I wasn’t surprised to hear that both Sony and RIM are spiraling into market irrelevancy. It’s been an inevitability since about 2009 that Sony would see declining fortunes and it’s been clear for months that RIM is near death. I’m just sad to see both of them go.
Sony is losing because it lost the popular imagination. Once upon a time, Sony build solid, popular products for the world. However, with the rise of mobile technology and the ridiculous Sony Ericsson partnership that effectively hobbled Sony in the cellphone race, Sony lost much of its cachet and could make its money in what folks would term “CE” – TVs, sound systems, and the like – leaving little else in terms of high-turnaround items with an acceptable (but not amazing) margin like laptops, phones, and media players.
Sony, in short, fiddled while Samsung, Apple, and Dell/HP took its markets away one by one. Sony was known for music players. They haven’t had a best selling player in years and Apple has. Sony was known for laptops. They haven’t had a compelling laptop in years and Dell/HP have. Sony was known for selling good TVs and sound systems. Samsung is slowly creeping up in that regard. Sony, in short, can’t make a living doing the things at which it used to excel.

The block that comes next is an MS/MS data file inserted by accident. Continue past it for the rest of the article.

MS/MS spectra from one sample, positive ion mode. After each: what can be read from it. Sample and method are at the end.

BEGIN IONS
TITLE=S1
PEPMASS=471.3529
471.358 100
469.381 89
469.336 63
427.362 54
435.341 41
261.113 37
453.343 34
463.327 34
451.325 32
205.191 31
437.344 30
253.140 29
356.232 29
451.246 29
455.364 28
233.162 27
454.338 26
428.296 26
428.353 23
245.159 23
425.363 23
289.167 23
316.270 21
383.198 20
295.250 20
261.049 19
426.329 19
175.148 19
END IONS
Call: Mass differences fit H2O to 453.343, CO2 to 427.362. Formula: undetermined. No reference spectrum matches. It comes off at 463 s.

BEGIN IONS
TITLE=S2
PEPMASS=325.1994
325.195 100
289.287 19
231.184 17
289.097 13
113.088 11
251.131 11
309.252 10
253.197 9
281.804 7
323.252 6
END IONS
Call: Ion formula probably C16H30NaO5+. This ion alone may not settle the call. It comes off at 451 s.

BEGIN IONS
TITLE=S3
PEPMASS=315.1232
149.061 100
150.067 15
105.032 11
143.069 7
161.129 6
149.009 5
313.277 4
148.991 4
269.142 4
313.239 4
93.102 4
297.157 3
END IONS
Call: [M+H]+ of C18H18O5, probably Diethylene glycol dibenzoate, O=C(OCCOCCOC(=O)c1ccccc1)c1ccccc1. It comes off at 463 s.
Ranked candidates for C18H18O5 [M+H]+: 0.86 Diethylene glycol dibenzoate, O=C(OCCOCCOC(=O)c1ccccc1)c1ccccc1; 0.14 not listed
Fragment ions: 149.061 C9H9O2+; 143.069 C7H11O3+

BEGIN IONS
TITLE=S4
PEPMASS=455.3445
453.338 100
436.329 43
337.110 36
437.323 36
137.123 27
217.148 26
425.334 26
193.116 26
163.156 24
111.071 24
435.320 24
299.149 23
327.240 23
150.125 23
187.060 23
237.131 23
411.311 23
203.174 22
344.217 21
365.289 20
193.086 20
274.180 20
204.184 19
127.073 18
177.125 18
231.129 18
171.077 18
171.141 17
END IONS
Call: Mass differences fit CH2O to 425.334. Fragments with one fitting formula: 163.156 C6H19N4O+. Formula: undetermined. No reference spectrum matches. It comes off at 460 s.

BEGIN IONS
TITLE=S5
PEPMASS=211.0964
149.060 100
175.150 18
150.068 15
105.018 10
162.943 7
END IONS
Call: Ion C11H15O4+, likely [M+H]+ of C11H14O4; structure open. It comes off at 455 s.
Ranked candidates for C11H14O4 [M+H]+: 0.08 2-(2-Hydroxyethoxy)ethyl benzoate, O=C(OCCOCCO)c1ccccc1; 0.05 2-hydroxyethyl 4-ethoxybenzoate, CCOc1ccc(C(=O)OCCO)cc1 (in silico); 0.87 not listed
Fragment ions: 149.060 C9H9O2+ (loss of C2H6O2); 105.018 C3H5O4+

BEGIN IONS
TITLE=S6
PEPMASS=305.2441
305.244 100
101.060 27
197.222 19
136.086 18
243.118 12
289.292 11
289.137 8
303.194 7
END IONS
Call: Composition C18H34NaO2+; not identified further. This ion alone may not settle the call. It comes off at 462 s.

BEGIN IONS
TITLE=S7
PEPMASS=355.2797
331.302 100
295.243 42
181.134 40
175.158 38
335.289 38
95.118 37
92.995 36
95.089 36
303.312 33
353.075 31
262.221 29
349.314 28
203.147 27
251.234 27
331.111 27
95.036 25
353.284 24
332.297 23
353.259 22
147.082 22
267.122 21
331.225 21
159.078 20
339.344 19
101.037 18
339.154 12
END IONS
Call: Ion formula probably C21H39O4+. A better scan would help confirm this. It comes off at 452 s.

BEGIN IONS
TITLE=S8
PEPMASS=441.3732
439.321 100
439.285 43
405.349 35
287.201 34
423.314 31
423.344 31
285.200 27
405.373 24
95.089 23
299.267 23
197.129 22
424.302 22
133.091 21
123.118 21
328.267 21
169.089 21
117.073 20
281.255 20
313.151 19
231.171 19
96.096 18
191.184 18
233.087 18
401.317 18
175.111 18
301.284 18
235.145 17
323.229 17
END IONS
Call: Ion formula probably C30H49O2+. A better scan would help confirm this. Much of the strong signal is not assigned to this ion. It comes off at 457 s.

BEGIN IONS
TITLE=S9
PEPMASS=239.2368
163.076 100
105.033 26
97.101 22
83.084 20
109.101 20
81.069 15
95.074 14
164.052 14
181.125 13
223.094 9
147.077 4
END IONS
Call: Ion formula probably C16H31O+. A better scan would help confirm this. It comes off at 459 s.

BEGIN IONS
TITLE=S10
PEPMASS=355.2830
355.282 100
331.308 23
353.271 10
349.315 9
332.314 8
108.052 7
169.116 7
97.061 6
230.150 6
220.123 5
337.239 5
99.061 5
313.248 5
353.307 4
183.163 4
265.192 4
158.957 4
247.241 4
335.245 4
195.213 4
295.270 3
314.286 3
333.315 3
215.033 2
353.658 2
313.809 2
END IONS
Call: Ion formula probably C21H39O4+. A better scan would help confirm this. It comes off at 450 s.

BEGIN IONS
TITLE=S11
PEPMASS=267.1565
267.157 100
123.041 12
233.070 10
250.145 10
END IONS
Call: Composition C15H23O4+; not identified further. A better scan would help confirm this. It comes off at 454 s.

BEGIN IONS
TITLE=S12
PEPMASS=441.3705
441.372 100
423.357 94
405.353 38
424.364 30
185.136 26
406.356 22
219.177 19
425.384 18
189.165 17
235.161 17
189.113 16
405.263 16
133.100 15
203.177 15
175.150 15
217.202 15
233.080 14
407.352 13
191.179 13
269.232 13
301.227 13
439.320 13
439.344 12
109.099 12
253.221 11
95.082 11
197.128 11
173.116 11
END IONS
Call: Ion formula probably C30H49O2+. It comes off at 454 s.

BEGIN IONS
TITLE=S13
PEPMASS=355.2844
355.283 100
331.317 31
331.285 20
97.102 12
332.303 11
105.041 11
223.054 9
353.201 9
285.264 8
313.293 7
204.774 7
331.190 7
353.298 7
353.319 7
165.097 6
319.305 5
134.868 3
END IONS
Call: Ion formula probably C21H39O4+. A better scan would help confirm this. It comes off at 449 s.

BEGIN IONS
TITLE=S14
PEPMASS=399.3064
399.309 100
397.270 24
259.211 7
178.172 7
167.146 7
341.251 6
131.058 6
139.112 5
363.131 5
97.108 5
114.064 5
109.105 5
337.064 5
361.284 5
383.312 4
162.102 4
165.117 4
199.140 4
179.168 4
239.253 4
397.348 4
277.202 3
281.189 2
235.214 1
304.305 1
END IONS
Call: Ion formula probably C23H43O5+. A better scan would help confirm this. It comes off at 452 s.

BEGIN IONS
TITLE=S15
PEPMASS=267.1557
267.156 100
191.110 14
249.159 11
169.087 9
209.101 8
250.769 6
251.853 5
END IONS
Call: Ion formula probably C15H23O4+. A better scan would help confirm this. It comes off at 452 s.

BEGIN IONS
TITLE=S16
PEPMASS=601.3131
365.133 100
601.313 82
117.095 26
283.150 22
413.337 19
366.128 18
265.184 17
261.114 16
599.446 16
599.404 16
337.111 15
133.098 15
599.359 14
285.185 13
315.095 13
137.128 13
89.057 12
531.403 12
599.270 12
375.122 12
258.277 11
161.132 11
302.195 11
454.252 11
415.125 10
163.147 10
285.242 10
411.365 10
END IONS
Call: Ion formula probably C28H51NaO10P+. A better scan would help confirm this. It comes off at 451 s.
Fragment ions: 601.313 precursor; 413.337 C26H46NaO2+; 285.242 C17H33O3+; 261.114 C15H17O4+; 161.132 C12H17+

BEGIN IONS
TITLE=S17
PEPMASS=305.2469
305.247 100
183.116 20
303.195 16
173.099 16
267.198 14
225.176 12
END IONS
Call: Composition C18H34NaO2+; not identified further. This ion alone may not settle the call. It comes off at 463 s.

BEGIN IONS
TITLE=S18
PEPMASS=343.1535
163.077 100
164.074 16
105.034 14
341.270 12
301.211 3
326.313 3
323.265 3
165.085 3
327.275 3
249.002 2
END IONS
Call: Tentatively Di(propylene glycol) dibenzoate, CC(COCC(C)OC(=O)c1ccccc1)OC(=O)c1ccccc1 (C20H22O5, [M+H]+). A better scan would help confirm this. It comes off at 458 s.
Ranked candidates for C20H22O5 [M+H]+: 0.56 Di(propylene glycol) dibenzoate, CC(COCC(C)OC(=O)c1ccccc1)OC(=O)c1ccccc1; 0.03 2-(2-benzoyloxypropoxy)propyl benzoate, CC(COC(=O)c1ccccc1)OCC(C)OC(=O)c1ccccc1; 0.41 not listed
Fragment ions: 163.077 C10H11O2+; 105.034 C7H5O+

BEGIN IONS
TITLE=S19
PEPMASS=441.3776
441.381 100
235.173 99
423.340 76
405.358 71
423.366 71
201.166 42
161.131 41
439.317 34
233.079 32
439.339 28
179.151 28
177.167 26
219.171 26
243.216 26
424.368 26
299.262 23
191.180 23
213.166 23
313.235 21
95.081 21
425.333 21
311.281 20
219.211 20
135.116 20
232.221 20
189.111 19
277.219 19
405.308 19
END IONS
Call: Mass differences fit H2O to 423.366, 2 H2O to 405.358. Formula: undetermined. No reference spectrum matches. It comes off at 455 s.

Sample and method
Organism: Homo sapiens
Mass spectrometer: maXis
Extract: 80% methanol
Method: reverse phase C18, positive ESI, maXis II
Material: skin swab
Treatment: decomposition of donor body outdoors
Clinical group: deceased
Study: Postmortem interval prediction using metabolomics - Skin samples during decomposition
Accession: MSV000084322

Then there’s RIM. They, too, lost the popular imagination. Now that the IT market and the consumer market have converged, there’s little draw for a phone that prides itself at being the pride of businessmen. You used to buy a Blackberry because your IT team made you. Now you buy a Blackberry because your IT team is lazy or scared and doesn’t want to support new standards.
Joel Johnson wrote a nice series on Sony back in 2010 outlining everything wrong with everything at Sony. In short, the biggest problem was the rise of proprietary formats, which Joel noted were a “screw job.” The same goes for RIM – RIM locked up its network and locked in its customers. Now those customers want out.
But I don’t want to excoriate these guys too much. Sony and RIM redefined computing in their own ways, adding technologies and techniques to the techno lexicon that didn’t exist before they created them. The compact disc, the keyboard phone, mobile messaging, HD video – these are all things that Sony and RIM introduced to a benighted world. But they rested far too long on the laurels of temporary success. Companies at their apex – Apple and Samsung included – would do well to learn from their mistakes.